CNN: Time for a Gas Tax Hike
Talks between the White House and GOP leaders in the House of Representatives are on everyone's mind, and solutions and ideas are coming fast and thick from many corners of Washington. But CNN thinks it has the way to fix it all: raise the gas tax.
Dishonestly portraying "some experts" as offering a new fix to the fiscal cliff, CNN explored the idea of hiking the federal gas tax because, author Steve Hargreaves says, the current 18.4 cents per gallon is "not enough."
"As lawmakers race to negotiate a deal to avoid the fiscal cliff," Hargreaves urgently reports, "some experts say one tax increase should be on the table: a gas tax hike."
The tax, which raises $32 billion a year, hasn't been raised since 1993, he tells us. This is just not enough to serve our needs, Hargreaves reports "an expert" as saying.
"Establishing a sustainable resource base for transportation needs to be part of any grand bargain," said Emil Frankel, a former transportation expert in the George W. Bush administration and now director of transportation policy at the Bipartisan Policy Center. "In the short run, raising the gas tax is the best way to do that."
These "experts" have been saying for years that the gas tax needs to be hiked, so this discussion is not tied to "fiscal cliff" talks at all. Essentially, there is nothing new in this gas tax debate.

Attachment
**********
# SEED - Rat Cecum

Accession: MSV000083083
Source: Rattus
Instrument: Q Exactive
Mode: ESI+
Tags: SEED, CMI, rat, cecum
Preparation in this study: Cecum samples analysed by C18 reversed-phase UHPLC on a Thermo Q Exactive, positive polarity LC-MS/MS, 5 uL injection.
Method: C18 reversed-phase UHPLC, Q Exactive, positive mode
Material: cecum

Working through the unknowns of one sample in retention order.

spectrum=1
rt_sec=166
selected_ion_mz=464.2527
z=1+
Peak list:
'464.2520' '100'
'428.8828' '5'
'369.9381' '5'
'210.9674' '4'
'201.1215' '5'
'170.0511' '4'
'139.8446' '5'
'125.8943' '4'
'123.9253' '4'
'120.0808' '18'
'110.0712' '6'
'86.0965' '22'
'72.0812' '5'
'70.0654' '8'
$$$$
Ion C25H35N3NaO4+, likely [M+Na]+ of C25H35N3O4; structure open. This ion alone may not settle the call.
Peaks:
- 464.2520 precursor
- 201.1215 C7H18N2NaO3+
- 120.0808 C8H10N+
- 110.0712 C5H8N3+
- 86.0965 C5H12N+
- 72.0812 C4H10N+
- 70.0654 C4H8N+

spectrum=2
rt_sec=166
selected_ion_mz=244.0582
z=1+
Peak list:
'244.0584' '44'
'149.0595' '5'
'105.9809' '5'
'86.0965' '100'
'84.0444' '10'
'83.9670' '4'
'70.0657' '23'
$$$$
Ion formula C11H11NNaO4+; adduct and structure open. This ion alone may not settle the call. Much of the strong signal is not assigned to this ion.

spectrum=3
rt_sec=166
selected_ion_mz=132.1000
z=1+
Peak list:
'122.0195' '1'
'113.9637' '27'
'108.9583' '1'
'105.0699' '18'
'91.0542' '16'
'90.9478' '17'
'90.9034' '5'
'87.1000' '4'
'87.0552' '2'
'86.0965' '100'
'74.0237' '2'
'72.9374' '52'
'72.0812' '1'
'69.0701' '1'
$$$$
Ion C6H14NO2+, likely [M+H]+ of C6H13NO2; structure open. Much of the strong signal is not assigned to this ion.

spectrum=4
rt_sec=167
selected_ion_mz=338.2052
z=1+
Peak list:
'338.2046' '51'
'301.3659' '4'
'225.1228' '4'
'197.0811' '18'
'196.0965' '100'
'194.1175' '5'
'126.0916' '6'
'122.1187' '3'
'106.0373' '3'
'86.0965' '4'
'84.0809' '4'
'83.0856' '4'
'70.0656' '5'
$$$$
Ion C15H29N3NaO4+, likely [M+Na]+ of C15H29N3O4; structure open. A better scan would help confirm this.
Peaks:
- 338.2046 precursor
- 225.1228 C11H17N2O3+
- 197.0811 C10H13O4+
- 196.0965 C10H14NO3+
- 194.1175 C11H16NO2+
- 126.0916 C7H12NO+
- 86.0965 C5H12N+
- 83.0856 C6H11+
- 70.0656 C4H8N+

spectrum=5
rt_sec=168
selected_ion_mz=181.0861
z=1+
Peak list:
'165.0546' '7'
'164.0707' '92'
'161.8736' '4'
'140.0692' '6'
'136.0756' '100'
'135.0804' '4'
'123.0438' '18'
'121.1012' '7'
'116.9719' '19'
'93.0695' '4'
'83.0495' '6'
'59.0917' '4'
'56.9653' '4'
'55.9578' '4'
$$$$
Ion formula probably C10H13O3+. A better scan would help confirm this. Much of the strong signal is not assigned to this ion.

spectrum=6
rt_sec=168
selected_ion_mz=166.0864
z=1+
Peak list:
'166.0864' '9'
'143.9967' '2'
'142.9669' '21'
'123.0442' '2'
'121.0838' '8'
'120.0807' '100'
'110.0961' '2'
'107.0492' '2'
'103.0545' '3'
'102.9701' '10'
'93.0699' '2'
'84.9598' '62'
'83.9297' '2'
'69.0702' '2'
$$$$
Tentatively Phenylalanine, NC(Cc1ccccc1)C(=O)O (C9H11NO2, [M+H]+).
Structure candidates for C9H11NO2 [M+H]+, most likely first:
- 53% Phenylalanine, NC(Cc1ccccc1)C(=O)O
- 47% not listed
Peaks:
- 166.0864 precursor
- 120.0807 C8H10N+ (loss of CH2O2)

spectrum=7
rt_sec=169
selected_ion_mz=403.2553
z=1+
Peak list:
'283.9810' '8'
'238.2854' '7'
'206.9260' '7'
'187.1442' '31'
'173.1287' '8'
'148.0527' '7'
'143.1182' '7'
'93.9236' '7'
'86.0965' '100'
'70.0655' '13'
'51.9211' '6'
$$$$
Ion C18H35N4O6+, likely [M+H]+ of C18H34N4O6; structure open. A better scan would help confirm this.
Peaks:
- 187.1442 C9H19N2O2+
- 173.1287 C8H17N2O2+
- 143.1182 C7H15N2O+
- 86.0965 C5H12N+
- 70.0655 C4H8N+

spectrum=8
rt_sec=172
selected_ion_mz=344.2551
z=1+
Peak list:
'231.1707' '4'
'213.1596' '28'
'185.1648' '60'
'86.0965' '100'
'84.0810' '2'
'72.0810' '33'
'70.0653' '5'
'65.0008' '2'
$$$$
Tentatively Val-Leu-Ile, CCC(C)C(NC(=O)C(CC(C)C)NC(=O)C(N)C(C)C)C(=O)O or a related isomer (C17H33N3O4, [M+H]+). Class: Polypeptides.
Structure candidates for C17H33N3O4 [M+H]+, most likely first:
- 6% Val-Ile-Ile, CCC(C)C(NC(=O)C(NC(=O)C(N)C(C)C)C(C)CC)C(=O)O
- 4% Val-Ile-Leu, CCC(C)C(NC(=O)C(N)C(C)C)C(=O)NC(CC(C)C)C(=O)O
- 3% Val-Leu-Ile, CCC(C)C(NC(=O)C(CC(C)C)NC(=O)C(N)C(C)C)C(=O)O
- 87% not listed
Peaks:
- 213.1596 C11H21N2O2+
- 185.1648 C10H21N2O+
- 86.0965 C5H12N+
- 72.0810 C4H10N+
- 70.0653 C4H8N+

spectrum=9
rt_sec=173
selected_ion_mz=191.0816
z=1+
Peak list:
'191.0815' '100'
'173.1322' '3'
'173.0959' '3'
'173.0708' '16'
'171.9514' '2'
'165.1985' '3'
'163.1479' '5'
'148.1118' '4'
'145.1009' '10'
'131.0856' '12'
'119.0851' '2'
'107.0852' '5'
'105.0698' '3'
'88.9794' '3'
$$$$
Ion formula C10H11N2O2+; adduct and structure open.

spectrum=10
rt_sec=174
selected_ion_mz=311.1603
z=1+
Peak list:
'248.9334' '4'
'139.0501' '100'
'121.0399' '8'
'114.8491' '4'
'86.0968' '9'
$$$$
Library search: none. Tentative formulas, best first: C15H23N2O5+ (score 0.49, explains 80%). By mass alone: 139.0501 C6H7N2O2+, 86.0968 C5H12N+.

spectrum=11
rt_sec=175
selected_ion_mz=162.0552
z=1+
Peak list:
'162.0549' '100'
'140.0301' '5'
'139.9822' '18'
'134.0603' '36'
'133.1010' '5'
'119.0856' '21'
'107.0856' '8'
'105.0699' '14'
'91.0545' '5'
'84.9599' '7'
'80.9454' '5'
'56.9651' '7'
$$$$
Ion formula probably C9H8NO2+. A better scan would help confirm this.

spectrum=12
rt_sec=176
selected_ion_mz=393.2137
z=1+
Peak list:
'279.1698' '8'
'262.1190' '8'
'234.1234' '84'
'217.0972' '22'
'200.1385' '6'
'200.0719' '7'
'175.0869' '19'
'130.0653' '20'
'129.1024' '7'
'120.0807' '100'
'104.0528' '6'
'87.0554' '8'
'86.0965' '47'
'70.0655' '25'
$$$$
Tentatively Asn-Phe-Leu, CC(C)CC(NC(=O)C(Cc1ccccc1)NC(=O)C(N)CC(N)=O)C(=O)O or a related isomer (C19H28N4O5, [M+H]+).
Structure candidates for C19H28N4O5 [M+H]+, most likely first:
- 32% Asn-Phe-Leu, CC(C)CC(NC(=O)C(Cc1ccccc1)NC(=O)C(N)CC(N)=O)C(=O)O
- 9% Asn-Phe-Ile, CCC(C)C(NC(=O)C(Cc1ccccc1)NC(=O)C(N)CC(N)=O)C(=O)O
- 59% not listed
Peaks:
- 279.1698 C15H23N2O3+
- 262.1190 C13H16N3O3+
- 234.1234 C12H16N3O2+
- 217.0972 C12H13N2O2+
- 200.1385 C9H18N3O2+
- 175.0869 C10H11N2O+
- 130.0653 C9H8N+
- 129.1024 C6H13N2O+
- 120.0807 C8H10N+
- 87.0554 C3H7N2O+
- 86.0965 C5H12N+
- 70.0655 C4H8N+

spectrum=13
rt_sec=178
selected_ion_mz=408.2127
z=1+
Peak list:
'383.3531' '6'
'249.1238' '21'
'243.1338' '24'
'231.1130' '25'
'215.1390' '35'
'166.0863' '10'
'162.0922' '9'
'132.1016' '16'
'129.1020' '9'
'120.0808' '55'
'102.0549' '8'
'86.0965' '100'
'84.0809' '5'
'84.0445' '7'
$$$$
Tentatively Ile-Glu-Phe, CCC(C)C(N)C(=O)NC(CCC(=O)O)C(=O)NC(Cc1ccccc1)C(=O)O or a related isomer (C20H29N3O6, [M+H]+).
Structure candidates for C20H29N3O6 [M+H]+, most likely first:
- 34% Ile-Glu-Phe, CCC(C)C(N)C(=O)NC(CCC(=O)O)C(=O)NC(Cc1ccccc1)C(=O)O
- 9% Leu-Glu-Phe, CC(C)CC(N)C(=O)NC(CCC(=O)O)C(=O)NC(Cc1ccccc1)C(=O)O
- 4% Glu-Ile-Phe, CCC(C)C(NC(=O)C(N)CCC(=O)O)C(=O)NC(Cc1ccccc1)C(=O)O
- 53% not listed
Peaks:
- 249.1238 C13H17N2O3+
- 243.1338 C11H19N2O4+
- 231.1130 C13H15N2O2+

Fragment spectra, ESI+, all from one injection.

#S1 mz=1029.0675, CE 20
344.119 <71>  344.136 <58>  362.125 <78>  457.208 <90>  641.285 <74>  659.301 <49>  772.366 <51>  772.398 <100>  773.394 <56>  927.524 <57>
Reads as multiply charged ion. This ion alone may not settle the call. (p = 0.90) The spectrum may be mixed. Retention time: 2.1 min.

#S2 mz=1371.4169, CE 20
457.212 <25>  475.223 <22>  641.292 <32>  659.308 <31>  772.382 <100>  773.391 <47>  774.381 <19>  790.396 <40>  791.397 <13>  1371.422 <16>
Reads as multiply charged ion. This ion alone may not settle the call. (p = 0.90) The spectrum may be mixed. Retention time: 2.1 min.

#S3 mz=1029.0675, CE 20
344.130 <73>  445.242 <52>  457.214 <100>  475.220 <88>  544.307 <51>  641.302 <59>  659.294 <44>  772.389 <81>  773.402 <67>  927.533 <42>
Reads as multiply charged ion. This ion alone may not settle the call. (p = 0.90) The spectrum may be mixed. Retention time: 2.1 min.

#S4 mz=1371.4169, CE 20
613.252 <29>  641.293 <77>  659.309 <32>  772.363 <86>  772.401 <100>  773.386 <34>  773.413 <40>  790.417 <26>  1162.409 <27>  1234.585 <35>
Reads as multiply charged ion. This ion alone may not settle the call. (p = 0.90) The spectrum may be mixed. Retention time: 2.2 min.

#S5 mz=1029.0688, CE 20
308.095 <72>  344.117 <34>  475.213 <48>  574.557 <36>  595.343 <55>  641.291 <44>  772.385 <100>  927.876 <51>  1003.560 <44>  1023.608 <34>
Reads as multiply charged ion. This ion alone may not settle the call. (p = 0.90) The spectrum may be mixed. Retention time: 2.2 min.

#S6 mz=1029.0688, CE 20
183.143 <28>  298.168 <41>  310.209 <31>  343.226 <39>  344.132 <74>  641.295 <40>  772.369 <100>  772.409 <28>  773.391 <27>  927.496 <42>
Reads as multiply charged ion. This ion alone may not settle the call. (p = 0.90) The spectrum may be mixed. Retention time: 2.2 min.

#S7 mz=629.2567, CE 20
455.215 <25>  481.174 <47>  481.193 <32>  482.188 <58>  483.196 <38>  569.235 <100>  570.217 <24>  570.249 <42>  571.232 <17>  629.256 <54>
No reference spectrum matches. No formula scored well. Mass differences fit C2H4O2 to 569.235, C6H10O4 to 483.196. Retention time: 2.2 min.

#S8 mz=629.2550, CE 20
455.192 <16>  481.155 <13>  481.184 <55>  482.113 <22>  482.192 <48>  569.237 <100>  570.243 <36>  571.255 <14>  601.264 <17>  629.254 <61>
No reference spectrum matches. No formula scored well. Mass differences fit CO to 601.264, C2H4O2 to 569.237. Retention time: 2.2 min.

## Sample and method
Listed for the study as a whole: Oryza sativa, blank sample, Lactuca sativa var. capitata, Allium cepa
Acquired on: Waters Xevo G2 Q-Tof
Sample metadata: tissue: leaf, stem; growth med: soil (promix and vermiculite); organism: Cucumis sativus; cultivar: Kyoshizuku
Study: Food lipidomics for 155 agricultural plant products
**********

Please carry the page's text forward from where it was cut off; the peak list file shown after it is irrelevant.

Yet CNN portrays this as a new aspect to the fiscal cliff talks. It just isn't.
There has been talk of hiking the gas tax, granted. Most recently, the 2010 Simpson-Bowles debt reduction plan proposed a 15 cent-per-gallon hike in the gas tax to cut into the current shortfall in Transportation spending.
Hargreaves mentions the other proposals to raise the gas tax, of course, but all this has been a continuing discussion, one going on for years, and has no connection specifically to the fiscal cliff talks or even the reason we got here... except for one thing—spending cuts.
Every "solution" this article presents is but one form or another of raising taxes. Not once is there a mention of cutting spending.
The truth is that Washington doesn't have a tax problem. The annual federal deficit is over $1 trillion, and no new tax will raise this amount of additional revenue—merely stopping the addition of new debt—each year. Washington has a spending problem, and unless cuts in spending become part of the fiscal cliff talks, there aren't any serious "solutions" in the offing.